What was your entire answer? Which instructions did Duolingo give you?
He can swin, learn english, converse in korean with a cat. Is there anything he can't do?
까지 can mean "until", but it really just signifies that it's the time/place that an action stops.
*Someone calls me on the phone:
A: 어디 가고 있니? (Where are you going?)
Me: 교회까지 가고 있어." (I'm going to church.)
It uses 까지, because it's the destination.
*Now, you and I are on a road trip.
Me: "Denver까지 운전 할 거예요. 후에 운전해야 해." (I'm gonna drive until Denver. After that, you have to drive.)
It uses 까지 because it tells you that I'll stop driving when we reach Denver.
It would be "헤엄을 쳐요".
If you wanted to be as formal as "수영합니다", then it would be "헤엄을 칩니다".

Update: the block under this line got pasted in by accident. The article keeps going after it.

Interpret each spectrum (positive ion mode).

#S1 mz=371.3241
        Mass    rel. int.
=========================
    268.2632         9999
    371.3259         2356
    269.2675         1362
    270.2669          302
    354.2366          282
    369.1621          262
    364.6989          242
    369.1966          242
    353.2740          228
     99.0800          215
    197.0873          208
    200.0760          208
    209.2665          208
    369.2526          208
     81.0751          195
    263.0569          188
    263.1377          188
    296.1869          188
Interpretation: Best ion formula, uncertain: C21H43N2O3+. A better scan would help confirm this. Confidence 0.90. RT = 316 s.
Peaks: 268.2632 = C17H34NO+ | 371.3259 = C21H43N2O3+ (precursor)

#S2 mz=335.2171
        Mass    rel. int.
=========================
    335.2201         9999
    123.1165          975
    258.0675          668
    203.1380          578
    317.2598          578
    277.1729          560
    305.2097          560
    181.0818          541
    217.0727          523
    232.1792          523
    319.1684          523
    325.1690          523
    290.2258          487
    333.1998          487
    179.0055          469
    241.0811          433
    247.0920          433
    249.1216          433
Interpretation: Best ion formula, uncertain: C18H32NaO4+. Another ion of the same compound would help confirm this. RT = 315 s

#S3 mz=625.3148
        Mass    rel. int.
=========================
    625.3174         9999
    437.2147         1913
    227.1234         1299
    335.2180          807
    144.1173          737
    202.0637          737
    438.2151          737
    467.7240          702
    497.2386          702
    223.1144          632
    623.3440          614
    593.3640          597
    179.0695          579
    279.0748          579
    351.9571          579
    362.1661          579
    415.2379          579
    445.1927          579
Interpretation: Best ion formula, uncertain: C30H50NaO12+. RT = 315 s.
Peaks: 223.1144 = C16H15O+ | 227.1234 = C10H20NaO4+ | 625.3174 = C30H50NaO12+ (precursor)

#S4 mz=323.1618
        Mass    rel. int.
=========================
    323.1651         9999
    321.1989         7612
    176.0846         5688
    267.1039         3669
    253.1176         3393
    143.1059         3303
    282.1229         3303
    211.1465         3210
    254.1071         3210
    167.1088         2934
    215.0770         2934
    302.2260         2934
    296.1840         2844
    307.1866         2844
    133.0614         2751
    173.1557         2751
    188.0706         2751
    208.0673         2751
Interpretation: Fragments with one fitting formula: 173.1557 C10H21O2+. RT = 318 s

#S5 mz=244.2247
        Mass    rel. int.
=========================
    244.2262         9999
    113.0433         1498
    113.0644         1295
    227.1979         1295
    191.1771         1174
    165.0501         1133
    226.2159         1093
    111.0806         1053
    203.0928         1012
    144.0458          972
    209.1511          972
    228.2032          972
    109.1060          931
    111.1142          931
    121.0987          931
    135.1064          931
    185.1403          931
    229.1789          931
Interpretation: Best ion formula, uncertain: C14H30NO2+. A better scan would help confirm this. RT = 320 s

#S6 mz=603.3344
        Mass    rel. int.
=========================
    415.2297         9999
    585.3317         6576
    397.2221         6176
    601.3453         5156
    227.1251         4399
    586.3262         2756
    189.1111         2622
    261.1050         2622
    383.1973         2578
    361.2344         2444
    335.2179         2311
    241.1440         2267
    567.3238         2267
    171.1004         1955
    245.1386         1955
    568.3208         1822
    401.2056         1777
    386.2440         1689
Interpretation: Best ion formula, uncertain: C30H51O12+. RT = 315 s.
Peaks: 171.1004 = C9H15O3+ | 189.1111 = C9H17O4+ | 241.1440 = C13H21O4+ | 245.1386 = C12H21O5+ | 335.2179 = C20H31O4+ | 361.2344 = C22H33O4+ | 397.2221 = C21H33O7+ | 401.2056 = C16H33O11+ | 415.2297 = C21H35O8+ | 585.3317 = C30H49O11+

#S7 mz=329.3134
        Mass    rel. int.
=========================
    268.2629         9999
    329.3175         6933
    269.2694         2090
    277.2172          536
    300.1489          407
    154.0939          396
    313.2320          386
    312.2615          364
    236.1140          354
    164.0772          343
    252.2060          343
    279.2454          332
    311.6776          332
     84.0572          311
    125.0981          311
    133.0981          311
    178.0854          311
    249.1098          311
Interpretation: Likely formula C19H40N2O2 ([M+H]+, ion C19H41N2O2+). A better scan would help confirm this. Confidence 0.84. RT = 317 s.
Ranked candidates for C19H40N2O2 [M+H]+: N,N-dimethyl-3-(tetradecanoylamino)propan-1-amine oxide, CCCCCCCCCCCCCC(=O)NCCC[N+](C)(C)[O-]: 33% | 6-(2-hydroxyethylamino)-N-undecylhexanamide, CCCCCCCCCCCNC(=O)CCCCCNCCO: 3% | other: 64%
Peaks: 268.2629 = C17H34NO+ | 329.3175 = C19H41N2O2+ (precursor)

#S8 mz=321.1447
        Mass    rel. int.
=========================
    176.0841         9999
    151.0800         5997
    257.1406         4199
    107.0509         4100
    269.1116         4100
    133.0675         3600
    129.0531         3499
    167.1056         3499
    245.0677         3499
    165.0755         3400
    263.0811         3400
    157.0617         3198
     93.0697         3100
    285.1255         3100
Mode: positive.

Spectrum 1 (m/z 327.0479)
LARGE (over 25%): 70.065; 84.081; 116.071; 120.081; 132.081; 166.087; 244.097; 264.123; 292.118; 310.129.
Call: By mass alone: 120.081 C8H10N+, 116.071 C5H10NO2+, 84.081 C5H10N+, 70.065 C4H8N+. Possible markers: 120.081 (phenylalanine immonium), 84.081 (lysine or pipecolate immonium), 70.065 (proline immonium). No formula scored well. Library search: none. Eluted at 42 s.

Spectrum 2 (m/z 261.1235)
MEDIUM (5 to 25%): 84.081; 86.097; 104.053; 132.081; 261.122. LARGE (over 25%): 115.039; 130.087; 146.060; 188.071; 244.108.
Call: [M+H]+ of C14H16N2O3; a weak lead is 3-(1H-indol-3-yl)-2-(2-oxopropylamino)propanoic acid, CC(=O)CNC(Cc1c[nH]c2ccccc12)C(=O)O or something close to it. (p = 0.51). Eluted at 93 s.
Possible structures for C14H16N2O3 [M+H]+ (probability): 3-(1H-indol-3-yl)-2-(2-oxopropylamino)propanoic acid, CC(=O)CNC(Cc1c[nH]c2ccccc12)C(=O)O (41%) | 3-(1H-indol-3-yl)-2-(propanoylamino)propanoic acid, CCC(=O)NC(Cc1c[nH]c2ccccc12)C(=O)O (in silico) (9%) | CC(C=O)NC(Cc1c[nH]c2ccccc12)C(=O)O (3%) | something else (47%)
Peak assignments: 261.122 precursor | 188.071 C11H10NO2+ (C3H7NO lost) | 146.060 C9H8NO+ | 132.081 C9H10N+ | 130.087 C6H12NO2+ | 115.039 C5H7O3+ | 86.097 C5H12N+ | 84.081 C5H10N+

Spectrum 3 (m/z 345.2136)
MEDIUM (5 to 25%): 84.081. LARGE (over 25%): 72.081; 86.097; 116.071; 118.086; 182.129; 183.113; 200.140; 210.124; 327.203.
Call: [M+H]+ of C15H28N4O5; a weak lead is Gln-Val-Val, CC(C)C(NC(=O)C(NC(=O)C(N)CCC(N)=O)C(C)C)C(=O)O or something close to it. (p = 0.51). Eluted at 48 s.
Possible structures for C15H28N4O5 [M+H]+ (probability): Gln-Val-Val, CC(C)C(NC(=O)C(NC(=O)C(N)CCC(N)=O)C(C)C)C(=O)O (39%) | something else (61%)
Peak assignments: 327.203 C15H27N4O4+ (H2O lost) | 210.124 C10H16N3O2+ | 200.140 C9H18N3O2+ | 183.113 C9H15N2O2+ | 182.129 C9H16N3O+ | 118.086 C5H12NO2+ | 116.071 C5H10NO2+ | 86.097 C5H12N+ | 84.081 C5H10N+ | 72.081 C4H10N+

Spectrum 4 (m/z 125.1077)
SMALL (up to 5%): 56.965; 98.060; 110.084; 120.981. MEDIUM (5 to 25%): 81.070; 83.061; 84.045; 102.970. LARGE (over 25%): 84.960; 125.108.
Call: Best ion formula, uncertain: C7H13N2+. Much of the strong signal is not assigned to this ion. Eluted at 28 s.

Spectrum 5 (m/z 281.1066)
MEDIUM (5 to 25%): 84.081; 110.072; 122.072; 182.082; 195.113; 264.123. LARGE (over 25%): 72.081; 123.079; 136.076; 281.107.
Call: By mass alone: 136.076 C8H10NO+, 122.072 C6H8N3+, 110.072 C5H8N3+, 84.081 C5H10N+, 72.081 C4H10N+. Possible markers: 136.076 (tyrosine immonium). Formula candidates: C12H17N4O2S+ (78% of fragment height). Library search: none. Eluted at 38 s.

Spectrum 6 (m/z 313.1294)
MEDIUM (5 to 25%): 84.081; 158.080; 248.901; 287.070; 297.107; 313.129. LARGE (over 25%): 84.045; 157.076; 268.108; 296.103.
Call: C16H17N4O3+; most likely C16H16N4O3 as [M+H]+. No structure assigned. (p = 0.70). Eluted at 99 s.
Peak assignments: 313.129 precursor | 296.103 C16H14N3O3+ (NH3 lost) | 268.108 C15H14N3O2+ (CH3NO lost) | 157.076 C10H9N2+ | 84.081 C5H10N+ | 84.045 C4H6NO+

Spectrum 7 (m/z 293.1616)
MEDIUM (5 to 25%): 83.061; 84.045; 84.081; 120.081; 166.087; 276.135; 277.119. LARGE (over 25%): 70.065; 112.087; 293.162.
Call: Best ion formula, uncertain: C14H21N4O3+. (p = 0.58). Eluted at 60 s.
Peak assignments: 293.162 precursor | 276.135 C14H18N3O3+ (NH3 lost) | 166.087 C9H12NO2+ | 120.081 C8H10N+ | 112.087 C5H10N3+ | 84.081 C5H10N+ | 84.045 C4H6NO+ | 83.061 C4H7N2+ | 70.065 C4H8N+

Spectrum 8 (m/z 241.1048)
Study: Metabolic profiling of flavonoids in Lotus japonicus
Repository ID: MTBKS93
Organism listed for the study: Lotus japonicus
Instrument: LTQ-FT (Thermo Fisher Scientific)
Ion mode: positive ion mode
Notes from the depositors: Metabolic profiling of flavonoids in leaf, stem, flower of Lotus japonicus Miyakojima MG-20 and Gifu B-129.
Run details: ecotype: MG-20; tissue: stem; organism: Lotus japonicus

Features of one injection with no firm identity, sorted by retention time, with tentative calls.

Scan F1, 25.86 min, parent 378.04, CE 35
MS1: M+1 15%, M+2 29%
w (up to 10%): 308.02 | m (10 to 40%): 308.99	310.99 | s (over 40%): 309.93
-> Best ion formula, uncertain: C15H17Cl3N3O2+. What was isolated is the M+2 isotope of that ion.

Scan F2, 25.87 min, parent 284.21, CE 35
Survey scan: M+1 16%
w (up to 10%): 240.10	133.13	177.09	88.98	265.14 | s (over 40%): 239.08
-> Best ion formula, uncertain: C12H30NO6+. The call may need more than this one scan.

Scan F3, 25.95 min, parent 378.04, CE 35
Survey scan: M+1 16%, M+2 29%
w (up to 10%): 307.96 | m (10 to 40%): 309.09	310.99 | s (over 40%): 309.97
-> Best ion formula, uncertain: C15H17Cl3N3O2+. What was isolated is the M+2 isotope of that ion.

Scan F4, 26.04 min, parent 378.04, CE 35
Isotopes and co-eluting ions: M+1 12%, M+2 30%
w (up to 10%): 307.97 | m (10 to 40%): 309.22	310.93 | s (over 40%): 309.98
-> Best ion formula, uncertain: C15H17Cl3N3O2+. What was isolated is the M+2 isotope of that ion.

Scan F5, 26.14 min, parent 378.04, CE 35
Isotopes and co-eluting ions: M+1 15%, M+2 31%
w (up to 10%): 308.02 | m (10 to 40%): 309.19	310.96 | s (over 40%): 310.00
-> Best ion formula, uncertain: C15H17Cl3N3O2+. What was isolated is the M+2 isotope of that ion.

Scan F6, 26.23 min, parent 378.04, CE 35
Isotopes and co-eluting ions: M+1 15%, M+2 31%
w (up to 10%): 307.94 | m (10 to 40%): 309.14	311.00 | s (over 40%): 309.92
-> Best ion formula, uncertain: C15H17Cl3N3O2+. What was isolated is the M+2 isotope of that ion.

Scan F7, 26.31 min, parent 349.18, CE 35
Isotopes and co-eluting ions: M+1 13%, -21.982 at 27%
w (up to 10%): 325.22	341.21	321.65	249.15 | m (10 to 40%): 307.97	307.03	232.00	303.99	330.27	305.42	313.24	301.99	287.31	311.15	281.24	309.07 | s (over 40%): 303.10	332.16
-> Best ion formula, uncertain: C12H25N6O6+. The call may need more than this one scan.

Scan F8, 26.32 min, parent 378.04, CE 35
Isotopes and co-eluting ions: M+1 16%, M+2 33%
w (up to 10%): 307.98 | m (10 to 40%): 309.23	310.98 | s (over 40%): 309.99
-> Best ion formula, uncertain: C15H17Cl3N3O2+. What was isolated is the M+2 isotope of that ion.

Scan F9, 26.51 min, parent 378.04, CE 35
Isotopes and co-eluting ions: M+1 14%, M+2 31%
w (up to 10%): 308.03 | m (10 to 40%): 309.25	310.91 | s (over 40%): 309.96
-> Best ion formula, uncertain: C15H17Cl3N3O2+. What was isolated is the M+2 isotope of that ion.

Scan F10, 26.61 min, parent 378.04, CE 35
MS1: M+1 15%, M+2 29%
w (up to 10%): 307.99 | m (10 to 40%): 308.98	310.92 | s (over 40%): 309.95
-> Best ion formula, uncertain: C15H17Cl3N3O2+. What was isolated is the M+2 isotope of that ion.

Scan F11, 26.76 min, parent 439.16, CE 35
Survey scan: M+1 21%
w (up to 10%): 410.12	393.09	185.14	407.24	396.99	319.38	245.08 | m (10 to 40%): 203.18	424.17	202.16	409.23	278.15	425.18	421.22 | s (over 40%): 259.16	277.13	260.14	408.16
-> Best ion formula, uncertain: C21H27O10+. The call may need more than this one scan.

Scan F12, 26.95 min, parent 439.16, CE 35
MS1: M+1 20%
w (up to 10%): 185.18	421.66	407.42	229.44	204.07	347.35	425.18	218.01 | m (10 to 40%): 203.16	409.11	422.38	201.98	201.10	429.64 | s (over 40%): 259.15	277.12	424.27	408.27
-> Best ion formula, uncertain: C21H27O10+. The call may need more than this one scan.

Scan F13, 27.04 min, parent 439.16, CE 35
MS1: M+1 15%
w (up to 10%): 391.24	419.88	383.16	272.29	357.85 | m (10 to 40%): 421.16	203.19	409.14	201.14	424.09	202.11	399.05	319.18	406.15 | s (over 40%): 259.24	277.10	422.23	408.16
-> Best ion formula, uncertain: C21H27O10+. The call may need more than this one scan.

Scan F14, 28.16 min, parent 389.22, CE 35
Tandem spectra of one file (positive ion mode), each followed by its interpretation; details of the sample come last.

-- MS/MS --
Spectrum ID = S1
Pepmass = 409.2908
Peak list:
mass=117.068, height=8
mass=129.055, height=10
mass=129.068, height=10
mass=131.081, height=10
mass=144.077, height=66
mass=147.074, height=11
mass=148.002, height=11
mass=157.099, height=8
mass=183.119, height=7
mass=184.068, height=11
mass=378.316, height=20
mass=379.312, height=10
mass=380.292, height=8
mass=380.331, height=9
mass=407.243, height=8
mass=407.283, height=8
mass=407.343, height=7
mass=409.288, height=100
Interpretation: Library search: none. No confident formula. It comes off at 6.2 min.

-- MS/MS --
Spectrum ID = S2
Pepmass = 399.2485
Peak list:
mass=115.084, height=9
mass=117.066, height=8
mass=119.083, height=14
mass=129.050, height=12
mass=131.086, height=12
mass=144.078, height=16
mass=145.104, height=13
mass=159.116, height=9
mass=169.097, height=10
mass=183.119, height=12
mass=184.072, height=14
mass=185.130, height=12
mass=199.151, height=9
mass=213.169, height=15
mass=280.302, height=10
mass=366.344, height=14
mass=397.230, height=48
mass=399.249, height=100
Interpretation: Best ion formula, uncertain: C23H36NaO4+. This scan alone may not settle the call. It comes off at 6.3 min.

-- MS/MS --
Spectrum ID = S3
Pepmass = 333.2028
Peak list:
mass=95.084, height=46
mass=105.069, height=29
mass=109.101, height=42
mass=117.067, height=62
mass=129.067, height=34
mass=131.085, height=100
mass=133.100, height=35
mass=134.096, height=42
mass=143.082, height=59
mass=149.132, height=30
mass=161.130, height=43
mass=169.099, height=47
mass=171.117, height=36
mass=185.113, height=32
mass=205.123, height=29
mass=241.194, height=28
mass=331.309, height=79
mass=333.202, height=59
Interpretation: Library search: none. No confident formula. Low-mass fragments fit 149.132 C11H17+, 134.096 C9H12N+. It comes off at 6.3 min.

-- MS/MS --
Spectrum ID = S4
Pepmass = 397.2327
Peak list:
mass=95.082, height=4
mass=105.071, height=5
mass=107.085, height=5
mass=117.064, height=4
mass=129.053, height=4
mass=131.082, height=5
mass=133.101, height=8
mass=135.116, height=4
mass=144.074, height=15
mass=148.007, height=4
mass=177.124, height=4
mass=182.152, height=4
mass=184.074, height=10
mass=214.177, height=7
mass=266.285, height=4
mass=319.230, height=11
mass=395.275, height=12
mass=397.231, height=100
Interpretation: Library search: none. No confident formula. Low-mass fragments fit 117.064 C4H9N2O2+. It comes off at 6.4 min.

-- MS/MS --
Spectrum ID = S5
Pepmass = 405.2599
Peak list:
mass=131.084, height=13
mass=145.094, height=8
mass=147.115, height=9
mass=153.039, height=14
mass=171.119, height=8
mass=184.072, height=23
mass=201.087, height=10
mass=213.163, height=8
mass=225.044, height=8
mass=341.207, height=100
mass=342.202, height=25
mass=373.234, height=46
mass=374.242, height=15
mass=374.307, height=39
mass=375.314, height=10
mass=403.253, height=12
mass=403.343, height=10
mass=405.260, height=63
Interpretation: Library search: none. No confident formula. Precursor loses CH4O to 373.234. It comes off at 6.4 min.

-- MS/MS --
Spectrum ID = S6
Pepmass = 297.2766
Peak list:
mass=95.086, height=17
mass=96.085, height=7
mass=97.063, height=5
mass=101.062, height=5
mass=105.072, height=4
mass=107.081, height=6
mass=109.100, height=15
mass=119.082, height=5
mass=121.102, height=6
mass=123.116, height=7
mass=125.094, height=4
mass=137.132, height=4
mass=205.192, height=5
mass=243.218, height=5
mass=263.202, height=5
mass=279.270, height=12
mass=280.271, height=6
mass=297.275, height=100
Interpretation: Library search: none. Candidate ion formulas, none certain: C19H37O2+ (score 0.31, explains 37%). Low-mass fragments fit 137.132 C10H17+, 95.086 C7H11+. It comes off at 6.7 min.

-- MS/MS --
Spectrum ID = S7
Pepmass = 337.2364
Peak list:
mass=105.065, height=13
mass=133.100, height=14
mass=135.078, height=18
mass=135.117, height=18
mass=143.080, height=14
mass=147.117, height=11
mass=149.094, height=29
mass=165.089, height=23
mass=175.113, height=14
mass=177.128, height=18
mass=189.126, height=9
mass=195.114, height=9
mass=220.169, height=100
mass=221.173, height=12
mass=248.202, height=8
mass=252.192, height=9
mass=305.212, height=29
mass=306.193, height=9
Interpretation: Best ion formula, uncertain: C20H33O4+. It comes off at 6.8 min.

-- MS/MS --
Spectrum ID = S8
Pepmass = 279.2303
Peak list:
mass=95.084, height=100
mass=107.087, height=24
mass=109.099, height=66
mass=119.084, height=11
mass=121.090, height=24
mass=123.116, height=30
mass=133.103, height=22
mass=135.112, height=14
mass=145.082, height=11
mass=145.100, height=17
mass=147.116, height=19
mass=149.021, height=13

Also, you can shorten it to "헤엄쳐요" and "헤엄칩니다".
so on a hunch i put crab instead of dog ... they're spelled exactly the same as far as i know but was counted wrong?
I think of 까지 as "to a final place/destination", because it implies that the place someone or something is going is going to be the last place they go.
It's also used for a final "time" instead of a place.
For ex: 저는 8:30부토 4:30까지 일해요. = I work from 8:30 to/until 4:30.
At the formal level, all verb tenses have a conjugation ending in 니다.
It's just the way Korean verb conjugation works.
But if you conjugate less formally, you'll find other patterns that don't end in 니다.
"까지" makes sense to me. Once you reach the island, you can't swim any further |*￣ー￣|